Our recent post about the First Amendment decision in American Beverage Ass’n v. City & County of San Francisco, ___ F.3d ___, 2019 WL 387114 (9th Cir. Jan. 31, 2019) (en banc) (“ABevA”), holding unconstitutional a purported product “safety warning” was more than enough to set the old First Amendment juices flowing. 

Not too long ago we read a non-drug/device decision, Hale v. State Farm Mutual Automobile Insurance Co., 2018 WL 3241971 (S.D. Ill. July 3, 2018), which left us shaking our heads.  How this suit could not be a blatant First Amendment violation is beyond us.

But that’s not really the point of this post.

Gather round brothers and sisters, and hear the word of the Texas Court of Appeals. Today’s sermon addresses the intersection of religion and regulation.  Take out your hymnal, and turn to Hawkins v. State, 2018 Tex. App. LEXIS 7863 (Texas Ct. App., 14th Dist. Sept. 27, 2018).  Consider the case of Mr. Hawkins, hereinafter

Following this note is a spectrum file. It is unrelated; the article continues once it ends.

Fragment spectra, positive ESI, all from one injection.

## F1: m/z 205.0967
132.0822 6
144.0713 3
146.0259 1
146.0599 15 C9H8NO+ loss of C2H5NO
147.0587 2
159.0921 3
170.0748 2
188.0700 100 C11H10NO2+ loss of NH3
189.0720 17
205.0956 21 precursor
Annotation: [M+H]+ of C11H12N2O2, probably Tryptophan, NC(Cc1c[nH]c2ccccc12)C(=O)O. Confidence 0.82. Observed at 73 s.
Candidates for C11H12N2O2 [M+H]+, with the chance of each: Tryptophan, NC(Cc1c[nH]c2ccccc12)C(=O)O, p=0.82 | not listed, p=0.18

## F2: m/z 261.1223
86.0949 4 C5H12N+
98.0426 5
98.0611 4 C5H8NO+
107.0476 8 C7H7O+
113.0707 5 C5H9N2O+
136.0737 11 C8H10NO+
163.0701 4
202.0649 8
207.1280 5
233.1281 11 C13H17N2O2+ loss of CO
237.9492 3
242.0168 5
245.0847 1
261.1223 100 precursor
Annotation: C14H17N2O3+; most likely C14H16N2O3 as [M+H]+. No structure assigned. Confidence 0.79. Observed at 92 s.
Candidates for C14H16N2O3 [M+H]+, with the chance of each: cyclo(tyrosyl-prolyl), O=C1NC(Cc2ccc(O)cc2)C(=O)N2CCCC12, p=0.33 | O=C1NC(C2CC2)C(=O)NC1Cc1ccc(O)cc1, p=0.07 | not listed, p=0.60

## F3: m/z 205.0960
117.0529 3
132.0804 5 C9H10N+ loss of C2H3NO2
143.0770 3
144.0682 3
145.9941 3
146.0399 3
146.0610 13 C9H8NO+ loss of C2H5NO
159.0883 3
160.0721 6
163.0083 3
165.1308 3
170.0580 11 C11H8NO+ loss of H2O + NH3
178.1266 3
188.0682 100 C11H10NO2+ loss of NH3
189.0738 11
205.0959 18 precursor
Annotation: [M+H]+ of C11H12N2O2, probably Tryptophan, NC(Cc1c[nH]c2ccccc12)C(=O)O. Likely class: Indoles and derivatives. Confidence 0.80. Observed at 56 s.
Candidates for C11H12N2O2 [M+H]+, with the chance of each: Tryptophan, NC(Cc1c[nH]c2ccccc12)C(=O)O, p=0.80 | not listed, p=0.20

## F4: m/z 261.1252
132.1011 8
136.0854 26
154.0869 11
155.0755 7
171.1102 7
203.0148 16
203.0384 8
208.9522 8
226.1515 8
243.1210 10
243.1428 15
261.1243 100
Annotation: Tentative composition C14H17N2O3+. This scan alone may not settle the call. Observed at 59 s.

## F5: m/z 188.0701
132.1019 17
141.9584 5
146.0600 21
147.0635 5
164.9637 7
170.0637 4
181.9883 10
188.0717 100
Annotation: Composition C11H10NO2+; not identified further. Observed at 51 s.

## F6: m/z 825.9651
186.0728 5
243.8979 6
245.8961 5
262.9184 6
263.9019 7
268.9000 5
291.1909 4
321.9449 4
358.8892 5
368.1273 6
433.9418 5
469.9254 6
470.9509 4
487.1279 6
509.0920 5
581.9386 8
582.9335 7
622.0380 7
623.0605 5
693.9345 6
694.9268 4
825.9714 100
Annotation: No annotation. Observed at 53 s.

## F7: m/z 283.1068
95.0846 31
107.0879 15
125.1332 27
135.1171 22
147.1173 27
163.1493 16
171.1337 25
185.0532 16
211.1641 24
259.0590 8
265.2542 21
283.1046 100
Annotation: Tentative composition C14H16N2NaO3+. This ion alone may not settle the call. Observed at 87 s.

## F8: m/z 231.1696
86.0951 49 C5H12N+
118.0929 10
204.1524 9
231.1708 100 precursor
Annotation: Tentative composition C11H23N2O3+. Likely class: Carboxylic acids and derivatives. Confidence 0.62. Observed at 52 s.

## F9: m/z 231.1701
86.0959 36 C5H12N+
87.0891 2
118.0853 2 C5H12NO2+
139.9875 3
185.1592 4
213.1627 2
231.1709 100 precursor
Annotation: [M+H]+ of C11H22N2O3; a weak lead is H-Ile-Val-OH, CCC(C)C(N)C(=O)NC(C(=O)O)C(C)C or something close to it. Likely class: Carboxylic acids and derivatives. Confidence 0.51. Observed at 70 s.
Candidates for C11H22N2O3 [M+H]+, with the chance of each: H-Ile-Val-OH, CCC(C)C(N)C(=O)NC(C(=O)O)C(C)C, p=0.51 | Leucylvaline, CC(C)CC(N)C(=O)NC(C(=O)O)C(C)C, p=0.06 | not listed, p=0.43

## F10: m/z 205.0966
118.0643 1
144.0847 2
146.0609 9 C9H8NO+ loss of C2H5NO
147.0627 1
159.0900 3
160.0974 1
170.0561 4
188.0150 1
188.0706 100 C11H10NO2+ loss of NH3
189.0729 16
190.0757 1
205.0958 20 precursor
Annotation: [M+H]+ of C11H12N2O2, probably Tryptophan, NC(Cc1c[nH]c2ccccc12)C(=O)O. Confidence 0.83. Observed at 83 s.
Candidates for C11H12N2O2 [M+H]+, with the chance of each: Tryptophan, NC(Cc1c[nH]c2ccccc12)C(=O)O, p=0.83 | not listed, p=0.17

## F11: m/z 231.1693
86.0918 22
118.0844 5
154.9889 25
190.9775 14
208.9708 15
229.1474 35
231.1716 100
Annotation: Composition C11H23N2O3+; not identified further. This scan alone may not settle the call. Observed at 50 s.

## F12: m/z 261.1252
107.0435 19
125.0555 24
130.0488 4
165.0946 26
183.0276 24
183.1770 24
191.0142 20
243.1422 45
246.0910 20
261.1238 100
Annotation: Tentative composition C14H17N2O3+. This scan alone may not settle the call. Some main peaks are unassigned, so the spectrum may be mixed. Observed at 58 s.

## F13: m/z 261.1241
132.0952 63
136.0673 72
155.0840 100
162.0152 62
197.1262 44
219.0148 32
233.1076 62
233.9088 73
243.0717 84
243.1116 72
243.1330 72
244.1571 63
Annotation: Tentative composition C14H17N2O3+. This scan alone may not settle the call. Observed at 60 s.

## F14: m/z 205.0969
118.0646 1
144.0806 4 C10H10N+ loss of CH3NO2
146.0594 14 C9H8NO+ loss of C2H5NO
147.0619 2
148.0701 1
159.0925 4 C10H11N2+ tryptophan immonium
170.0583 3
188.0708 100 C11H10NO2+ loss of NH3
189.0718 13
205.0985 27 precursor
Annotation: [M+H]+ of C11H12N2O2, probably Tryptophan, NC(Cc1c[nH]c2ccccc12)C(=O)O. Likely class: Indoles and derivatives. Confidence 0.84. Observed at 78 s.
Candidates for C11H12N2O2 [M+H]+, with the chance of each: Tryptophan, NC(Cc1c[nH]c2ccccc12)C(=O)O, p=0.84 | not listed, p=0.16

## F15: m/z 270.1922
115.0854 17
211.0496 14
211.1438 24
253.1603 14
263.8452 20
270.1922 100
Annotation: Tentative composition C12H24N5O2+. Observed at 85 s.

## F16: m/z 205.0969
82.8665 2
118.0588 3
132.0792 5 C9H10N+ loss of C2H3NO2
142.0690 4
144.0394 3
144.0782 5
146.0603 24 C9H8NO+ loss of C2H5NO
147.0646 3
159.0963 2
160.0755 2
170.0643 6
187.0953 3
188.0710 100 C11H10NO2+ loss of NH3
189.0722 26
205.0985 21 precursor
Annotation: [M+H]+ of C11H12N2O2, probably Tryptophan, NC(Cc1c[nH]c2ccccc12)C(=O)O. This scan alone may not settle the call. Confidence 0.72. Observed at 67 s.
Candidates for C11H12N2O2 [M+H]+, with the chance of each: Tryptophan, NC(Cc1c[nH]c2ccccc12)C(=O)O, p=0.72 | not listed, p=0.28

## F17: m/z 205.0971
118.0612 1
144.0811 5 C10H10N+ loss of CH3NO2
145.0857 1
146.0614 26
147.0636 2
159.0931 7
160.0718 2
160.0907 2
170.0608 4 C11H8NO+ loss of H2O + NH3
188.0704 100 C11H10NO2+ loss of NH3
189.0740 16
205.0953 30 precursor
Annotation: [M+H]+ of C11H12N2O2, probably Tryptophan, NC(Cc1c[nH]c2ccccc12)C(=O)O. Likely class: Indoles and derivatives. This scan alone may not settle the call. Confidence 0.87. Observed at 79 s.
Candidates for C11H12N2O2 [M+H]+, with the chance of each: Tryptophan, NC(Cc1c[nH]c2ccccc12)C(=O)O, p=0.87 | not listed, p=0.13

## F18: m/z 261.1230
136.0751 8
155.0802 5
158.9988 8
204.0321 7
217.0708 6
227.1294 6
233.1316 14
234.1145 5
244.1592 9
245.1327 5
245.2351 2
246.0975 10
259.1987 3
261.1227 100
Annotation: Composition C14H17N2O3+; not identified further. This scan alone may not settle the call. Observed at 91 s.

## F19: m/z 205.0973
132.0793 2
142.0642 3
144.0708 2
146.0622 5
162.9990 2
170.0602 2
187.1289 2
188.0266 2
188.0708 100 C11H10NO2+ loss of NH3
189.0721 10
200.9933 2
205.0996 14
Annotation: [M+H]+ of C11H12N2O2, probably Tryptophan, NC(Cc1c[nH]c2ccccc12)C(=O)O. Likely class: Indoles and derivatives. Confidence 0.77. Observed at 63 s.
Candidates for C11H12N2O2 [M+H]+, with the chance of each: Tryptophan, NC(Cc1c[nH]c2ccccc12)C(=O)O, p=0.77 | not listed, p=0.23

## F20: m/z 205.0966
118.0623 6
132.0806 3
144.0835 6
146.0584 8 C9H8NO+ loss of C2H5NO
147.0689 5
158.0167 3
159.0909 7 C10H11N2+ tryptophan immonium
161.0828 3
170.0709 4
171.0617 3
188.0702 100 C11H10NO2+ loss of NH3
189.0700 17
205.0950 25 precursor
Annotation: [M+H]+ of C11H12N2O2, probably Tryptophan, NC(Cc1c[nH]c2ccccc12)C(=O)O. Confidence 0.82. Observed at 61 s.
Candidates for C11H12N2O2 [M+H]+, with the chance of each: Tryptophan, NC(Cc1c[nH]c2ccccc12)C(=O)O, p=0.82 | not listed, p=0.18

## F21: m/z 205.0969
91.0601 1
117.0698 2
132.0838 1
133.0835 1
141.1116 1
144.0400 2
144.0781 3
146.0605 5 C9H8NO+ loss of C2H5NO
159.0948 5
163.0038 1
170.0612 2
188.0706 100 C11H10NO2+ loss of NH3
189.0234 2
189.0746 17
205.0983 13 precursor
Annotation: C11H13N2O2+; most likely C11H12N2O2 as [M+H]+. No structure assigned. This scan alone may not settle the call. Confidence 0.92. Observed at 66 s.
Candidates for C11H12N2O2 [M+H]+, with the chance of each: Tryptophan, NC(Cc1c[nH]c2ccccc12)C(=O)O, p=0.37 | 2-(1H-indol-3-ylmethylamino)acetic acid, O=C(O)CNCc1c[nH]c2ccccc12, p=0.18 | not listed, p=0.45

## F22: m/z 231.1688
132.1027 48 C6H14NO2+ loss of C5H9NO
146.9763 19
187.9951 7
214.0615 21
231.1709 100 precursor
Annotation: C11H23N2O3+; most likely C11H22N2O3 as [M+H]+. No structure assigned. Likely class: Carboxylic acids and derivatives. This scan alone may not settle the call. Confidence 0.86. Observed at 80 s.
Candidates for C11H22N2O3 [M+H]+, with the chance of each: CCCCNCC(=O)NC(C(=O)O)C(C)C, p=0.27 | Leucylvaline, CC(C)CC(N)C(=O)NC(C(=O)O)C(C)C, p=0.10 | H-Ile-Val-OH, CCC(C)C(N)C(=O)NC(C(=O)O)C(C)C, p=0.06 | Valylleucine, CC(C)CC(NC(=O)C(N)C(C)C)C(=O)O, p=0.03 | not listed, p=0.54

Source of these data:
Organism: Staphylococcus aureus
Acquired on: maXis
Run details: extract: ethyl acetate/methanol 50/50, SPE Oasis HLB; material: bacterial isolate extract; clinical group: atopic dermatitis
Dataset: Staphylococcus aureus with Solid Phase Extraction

We’ve complained before about the federal government’s monetization of First Amendment violations in the context of truthful promotion of off-label uses:

[T]he government has ruthlessly monetized its questionable ban on truthful off-label promotion for quite a few years now. Indeed, the government has used this ban as the basis for a creeping administrative takeover of

Researchers at Temple University here in Philly recently published a scientific article, “Learning Impairments, Memory Deficits, and Neuropathology in Aged Tau Transgenic Mice Are Dependent on Leukotrienes Biosynthesis: Role of the cdk5 Kinase Pathway,” in the scientific journal Molecular Neurobiology.  That sounds pretty dense, but what the article concludes is that the generic drug

Today’s guest post by Reed Smith associate Jennifer Eppensteiner concerns an interesting First Amendment development.  Everybody knows how California’s wildly overwrought Proposition 65 has turned that state’s products, from beer to bacon, into billboards for remote and scientifically suspect cancer warnings.  Well, how about a ruling that requiring scientifically unsound warnings on products is compelled